Campbell Soup Company (CPB), Hershey Co (HSY): It Might Be Time to Take Profits in Blue Chip Dividend Payers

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It has become a well know fact that Fed intervention has spurned interest in low-paying bonds, especially with the specter of inflation around the corner. Both savers and bond investors are being forced into an equity market in which they normally would not participate. However, these groups are not putting their capital into the market in a broad sense. They are seeking out historic out-performers with good yields and low volatility. Blue chips that meet this criteria have seen large inflows over the last 12 months as a result.

In my opinion this has created a bubble, which I started pointing out here on May 9, where I explored what I termed a “blue-chip bubble.”

I urged readers to sell overpriced stocks such as Johnson & Johnson (NYSE:JNJ) at $85 and Kimberly-Clark at $103, citing historic overvaluation and unsustainable stock- appreciation trajectories.

Unfortunately, the time has come to take the pullback potential of this situation very seriously, and therefore I must point out three more stocks that have fallen victim to this blue-chip bubble.

Campbell Soup Company (NYSE:CPB)

Watch out, hot soup

Campbell Soup Company (NYSE:CPB) is normally a stock you look to own during tough times. A low beta of 0.3 means this stock historically defies volatility during market declines. But things are different this time. A long-term chart tells the whole story, from how it once performed to when things started going wrong and why a pullback is inevitable.

Chart courtesy of The Motley Fool with additional input added by author

The stock once performed in a very predictable fashion. Earnings and guidance were the catalysts for major stock moves. But in February the $36 level was broken with conviction and the stock was off to the races. It wasn’t guidance, earnings, or any major news that caused this run to the upside. Instead it can be traced to heavy inflows of capital reaching about 6 times normal volume on Feb. 14. Since then, the stock is up over 20% with absolutely no fundamentals to support such a large move over this short duration.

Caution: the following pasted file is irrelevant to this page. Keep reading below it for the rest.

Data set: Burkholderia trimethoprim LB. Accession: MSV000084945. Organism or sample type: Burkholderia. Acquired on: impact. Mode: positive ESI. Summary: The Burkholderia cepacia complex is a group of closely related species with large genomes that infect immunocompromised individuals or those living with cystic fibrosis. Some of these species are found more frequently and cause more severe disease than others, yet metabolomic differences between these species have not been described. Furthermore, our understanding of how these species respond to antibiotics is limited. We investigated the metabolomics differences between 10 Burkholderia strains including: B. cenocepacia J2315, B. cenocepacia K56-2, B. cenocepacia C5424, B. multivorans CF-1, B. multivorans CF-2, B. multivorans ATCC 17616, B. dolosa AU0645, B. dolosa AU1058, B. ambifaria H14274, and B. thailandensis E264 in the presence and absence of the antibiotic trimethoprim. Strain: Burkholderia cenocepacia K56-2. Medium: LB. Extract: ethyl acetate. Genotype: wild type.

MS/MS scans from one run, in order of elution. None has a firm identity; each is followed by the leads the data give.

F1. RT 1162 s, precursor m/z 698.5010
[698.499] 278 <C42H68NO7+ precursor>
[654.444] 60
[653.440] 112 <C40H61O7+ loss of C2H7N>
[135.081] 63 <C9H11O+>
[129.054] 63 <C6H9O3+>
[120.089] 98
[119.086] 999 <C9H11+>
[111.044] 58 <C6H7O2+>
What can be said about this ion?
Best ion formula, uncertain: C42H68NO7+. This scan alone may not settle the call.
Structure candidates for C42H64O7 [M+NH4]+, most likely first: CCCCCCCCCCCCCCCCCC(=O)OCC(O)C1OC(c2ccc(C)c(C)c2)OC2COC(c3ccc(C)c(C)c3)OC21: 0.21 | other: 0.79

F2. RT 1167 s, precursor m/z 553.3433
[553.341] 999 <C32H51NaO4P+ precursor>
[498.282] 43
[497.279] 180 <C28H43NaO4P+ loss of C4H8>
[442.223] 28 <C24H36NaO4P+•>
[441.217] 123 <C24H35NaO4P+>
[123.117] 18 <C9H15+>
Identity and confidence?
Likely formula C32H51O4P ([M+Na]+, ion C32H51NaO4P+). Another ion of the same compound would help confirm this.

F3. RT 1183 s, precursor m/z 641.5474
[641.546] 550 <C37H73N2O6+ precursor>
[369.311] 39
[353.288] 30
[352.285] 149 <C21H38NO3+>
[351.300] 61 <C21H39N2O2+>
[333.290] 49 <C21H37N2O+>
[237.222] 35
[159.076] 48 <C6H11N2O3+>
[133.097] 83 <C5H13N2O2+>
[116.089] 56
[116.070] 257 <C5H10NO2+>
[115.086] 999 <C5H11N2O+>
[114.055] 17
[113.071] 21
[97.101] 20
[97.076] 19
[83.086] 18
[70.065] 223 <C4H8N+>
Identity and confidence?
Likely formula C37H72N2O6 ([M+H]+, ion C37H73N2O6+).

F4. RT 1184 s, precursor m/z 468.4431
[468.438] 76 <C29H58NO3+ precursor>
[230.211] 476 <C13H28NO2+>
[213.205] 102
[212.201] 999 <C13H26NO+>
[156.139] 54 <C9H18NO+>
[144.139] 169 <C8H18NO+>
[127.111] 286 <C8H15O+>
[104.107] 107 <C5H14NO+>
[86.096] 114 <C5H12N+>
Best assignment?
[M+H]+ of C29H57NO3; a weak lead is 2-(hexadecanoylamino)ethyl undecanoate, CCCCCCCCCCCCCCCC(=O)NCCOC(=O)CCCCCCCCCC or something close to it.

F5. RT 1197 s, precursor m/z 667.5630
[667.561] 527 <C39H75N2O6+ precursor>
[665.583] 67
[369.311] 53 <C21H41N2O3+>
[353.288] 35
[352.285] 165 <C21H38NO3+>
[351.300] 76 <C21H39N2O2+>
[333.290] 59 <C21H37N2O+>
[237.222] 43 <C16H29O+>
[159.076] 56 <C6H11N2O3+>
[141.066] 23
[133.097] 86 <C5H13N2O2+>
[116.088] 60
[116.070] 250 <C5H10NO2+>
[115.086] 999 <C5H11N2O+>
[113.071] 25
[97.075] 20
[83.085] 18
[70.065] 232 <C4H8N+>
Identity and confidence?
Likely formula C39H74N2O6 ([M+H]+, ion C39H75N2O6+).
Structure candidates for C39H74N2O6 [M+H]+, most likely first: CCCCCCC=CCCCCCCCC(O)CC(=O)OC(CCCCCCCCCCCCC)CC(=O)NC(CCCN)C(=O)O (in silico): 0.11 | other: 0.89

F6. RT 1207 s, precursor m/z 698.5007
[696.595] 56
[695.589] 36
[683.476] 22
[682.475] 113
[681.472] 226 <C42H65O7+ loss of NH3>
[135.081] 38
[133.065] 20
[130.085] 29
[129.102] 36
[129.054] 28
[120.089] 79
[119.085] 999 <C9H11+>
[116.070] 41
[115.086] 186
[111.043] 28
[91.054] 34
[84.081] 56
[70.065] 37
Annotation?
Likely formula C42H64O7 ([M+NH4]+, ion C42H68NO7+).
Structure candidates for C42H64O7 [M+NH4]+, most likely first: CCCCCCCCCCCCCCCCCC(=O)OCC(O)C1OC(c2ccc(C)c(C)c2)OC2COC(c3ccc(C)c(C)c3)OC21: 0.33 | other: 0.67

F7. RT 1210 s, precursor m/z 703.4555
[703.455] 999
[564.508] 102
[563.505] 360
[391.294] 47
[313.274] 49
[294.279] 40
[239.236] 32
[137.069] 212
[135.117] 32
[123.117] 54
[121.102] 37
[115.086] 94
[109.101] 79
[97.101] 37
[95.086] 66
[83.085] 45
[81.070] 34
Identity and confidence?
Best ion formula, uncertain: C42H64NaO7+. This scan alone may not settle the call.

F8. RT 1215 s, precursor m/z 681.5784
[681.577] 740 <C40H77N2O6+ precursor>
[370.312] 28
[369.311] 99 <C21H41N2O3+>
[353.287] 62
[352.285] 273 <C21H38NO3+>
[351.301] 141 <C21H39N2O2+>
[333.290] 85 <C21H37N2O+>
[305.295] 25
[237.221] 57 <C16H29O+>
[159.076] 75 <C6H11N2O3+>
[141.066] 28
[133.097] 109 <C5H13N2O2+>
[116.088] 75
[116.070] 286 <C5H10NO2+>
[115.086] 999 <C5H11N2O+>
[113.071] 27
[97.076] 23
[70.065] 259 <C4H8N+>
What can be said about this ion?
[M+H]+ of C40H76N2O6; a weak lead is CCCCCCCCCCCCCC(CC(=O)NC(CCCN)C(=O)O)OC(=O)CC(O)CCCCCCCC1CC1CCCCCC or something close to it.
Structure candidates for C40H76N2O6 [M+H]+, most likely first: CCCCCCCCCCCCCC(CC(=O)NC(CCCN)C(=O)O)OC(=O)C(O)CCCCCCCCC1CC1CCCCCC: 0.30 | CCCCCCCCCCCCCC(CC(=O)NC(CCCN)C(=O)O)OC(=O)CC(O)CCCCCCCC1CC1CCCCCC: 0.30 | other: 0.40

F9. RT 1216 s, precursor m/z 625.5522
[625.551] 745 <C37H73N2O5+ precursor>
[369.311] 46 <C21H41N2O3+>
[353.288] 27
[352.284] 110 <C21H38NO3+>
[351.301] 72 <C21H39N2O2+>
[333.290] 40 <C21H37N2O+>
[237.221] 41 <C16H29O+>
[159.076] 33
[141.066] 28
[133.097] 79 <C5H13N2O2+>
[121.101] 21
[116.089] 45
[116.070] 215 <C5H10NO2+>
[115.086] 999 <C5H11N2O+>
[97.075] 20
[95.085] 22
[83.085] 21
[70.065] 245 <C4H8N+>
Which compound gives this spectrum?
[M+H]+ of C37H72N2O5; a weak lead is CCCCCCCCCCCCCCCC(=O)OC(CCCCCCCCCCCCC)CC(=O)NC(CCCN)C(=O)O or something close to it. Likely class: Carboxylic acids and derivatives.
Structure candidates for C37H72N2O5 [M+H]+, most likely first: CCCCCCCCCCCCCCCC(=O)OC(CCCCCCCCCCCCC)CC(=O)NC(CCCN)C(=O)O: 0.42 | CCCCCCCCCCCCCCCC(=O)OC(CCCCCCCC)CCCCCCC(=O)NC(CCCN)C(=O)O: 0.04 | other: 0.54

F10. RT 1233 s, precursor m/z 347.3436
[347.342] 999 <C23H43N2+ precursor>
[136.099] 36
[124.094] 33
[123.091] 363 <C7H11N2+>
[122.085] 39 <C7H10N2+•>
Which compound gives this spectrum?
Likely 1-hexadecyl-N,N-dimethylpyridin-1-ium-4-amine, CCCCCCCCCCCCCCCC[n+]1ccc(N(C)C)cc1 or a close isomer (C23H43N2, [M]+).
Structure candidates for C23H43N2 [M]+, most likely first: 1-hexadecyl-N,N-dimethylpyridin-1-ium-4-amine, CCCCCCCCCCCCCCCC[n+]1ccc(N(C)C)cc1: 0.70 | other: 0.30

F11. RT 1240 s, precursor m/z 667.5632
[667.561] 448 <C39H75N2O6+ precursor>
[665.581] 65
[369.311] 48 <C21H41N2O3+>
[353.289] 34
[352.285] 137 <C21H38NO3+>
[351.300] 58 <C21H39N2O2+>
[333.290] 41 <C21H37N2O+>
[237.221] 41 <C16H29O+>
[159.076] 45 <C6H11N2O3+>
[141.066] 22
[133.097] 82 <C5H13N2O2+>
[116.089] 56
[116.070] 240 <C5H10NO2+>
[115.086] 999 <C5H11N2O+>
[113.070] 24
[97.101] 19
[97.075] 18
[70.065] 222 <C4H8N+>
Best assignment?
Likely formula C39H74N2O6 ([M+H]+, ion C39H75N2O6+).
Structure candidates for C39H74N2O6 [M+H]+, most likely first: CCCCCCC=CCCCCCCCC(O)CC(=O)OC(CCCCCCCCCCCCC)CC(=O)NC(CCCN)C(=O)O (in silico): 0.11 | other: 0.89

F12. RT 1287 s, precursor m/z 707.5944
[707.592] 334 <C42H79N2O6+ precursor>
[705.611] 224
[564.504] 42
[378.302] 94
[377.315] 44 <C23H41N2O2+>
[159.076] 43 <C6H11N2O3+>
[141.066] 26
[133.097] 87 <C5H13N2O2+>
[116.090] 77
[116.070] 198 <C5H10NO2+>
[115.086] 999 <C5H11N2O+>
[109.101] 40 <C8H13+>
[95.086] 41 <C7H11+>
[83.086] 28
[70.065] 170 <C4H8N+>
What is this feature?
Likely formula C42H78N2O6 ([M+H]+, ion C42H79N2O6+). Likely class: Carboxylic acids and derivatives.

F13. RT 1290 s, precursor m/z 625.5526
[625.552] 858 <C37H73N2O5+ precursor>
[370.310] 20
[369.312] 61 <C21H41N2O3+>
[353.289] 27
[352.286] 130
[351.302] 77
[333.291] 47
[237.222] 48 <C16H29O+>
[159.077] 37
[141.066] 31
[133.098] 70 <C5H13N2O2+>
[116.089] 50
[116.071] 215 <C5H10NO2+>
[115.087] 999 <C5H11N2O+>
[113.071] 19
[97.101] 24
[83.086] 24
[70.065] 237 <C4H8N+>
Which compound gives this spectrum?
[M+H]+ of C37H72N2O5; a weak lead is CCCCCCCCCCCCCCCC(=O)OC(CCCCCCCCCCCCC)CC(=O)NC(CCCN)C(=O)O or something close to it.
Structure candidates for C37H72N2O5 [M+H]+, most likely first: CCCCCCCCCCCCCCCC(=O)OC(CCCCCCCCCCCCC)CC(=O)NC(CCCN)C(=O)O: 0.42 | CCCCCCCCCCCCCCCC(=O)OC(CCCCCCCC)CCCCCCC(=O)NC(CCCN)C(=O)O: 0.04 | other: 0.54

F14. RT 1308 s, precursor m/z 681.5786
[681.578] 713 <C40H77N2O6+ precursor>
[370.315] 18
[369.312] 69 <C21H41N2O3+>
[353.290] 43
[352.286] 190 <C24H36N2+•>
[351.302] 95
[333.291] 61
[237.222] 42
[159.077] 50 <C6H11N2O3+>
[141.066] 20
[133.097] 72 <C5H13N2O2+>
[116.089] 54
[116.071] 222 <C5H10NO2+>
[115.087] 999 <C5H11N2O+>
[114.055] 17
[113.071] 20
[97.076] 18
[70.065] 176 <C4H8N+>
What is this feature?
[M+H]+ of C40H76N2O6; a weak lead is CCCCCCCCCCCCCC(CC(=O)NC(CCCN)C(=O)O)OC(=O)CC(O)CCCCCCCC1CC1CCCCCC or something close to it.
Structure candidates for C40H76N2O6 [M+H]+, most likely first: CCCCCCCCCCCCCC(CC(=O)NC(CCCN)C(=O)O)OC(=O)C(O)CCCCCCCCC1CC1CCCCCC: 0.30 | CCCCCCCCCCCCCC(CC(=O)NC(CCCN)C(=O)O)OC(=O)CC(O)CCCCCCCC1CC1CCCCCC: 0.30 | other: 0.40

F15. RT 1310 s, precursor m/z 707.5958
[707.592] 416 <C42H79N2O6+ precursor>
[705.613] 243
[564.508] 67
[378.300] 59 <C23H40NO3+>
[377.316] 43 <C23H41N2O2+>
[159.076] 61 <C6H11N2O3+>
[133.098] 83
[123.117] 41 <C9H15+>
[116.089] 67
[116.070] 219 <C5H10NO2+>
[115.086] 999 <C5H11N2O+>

Campbell Soup Company (NYSE:CPB) is projected to grow only 5% over the coming year according to analysts. This makes the company a laggard in future growth with the industry itself projected to grown 14.9%. Essentially, buying Campbell Soup Company (NYSE:CPB) now means you are paying a premium price for a laggard in growth.

The upward trajectory is unsustainable. It is absolutely impossible to justify 20% moves per quarter for a company only growing quarterly earnings 2.3% year-over- year. This position will eventually stall and wait for earnings to catch up (best case scenario) or have a pullback to traditional valuations. The longer this bubble persists and the larger it becomes, the more severe the pain will be.

Should you trash this tasty treat?

Hershey Co (NYSE:HSY) is normally a delicious stock for any portfolio. But it has suffered the same fate as Campbell Soup Company (NYSE:CPB) at the hands of dividend investors who have created an overcrowded condition.

Don’t be fooled by the low beta of 0.2. This metric is based on historic performance and this current condition that Hershey Co (NYSE:HSY) faces is unlike any other in recent history. Remember it’s Fed intervention that created this blue-chip bubble situation and since we haven’t seen this level of intervention before, rules will be rewritten.

Once again a long-term chart shows the whole story. A drastic disconnect from the base accumulation rate. An unsustainable move to the upside. High valuations forming as a result. All logically followed by a correction to historically acceptable levels.

Chart courtesy of Motley Fool with additional input added by author

Now let’s throw in a key valuation metric and see how Hershey stacks up to historic valuation. Over the last five years, the highest P/E seen by this stock was 32.6. Currently Hershey Co (NYSE:HSY) is trading at a 28.4 P/E. This indicates a very poor risk/reward ratio. Pullbacks to traditional valuations are far more likely than breaking out to new all time highs, which would further exasperate this overvalued condition.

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